I was a mediocre and uninspired college student, but that all changed when I took a course in advertising. I absolutely loved advertising and learning about consumer insights and that inspired me to learn everything I could about it. This passion launched me into a career path of advertising and marketing and I never looked back.
I’ve called my career path accidental in the past because I never expected to be a CEO, but in retrospect, the journey I took was no accident. You never really know what you’re capable of when you find your passion, love what you do, and do whatever it takes to achieve your goals. That’s my story.
One thing that helped me succeed was always being on the lookout for the next job — one with more responsibility — and my competitive nature would drive me to do whatever it took to get that position. This passion and drive allowed me to move up the ranks — and incredibly to CEO of Yum! Brands.
My advice to aspiring leaders is to find what you love, pursue it with passion, be ambitious and proactive, and most importantly, be an avid learner. This is a sure way to differentiate yourself and achieve your career goals. You never know what you’re capable of when passion is the fuel that drives you.
Can you share the most interesting story that happened to you since you began leading your company?
Early in my career, I had an experience that changed how I thought about my own role as a leader and inspired me to accomplish what, for me, is my greatest example of taking people with you. I was working for PepsiCo at the time, making my way up through the ranks and had recently become head of operations for Pepsi Bottling. I had held mainly marketing positions until then, so operations was a new world for me. One of the first things I did was travel to our various plants to meet with the people there and find out more about how things work.
I was at a plant in St. Louis, conducting a 6:00 AM roundtable meeting with a group of route salesmen, when, over coffee and doughnuts, I asked what I thought was a pretty straightforward question about merchandising, which is all about the displays and visibility we get in convenience and grocery stores. I wanted to know what they thought was working and what wasn’t. Right away, someone piped up, “Bob is the expert in that area. He can tell you how it’s done.” Someone else added, “Bob taught me more in one day that I’d learned in two years on the job.” Every single person in the room agreed: Bob was the best there was. I looked over at Bob, thinking he must be thrilled by all this praise. Instead, I saw that he had tears running down his face. When I asked him what was wrong, Bob, who had been with the company for forty-seven years and was about to retire in just two weeks, said, “I never knew anyone felt this way about me.”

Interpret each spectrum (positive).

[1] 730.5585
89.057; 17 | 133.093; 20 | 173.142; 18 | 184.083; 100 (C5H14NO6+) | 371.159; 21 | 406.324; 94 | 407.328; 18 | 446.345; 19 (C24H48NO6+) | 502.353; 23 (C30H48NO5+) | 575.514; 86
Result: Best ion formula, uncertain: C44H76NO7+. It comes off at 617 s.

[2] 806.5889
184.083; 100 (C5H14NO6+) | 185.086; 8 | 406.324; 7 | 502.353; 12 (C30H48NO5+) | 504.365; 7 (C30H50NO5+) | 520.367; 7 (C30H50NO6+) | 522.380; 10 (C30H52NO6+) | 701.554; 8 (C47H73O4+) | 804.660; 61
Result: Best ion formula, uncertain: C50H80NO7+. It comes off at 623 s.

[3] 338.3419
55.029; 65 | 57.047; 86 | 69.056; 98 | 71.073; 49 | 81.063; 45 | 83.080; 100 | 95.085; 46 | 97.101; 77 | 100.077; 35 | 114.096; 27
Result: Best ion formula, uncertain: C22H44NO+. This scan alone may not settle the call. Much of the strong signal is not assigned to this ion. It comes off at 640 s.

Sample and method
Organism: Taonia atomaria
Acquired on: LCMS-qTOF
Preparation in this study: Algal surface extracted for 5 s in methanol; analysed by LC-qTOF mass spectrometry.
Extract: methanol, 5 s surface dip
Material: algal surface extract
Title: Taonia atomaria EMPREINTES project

This absolutely hit me in the gut and from that moment on, I decided as a leader, I was going to make recognition the single biggest behavior I would emphasize with whatever team I lead. Little did I know that I had stumbled on the biggest key to creating a powerful culture, driving engagement and generating great results.
Are you working on any exciting projects now? How do you think that will help people?
I’ve started a new company called oGoLead with the mission to make the world a better place by developing better leaders. We offer all kinds of free content as well as online digital leadership training. I’m personally having a blast hosting podcasts I post every two weeks. I’ve done over 60, with leaders like Jamie Dimon (JPMorganChase), Indra Nooyi (PepsiCo), Ken Langone (Home Depot), Gary Kelly (Southwest Airlines) and Tom Brady (New England Patriots). I’ve always loved best practice visits and learning from others, so the preparation and interviews with my guests keep me pumped up and attacking life every day.
I also love sharing the good, bad and ugly of my leadership journey in our Essential Leadership Traits and our upcoming Purposeful Recognition: The Secret to Achieving Great Results digital training programs.
The sad fact is so many people are promoted into leadership roles without any training on how to lead well. This is a big miss because building people capability is the biggest factor to getting good results. I’ve always said, “Show me a good business and I’ll show you a good leader.” I’ve never seen sustainable results happen without it. The training and resources we offer are designed to bridge this training gap. Go to OgoLead.com and check it out.
Ok, let's jump to the main part of our interview. According to this study cited in Forbes, more than half of the US workforce is unhappy. Why do you think that number is so high?
The story I told about Bob hits the nail on the head. I know for a fact that workers are unhappy because there’s a tremendous lack of recognition in the world today and it’s a huge problem. I call it the global recognition deficit.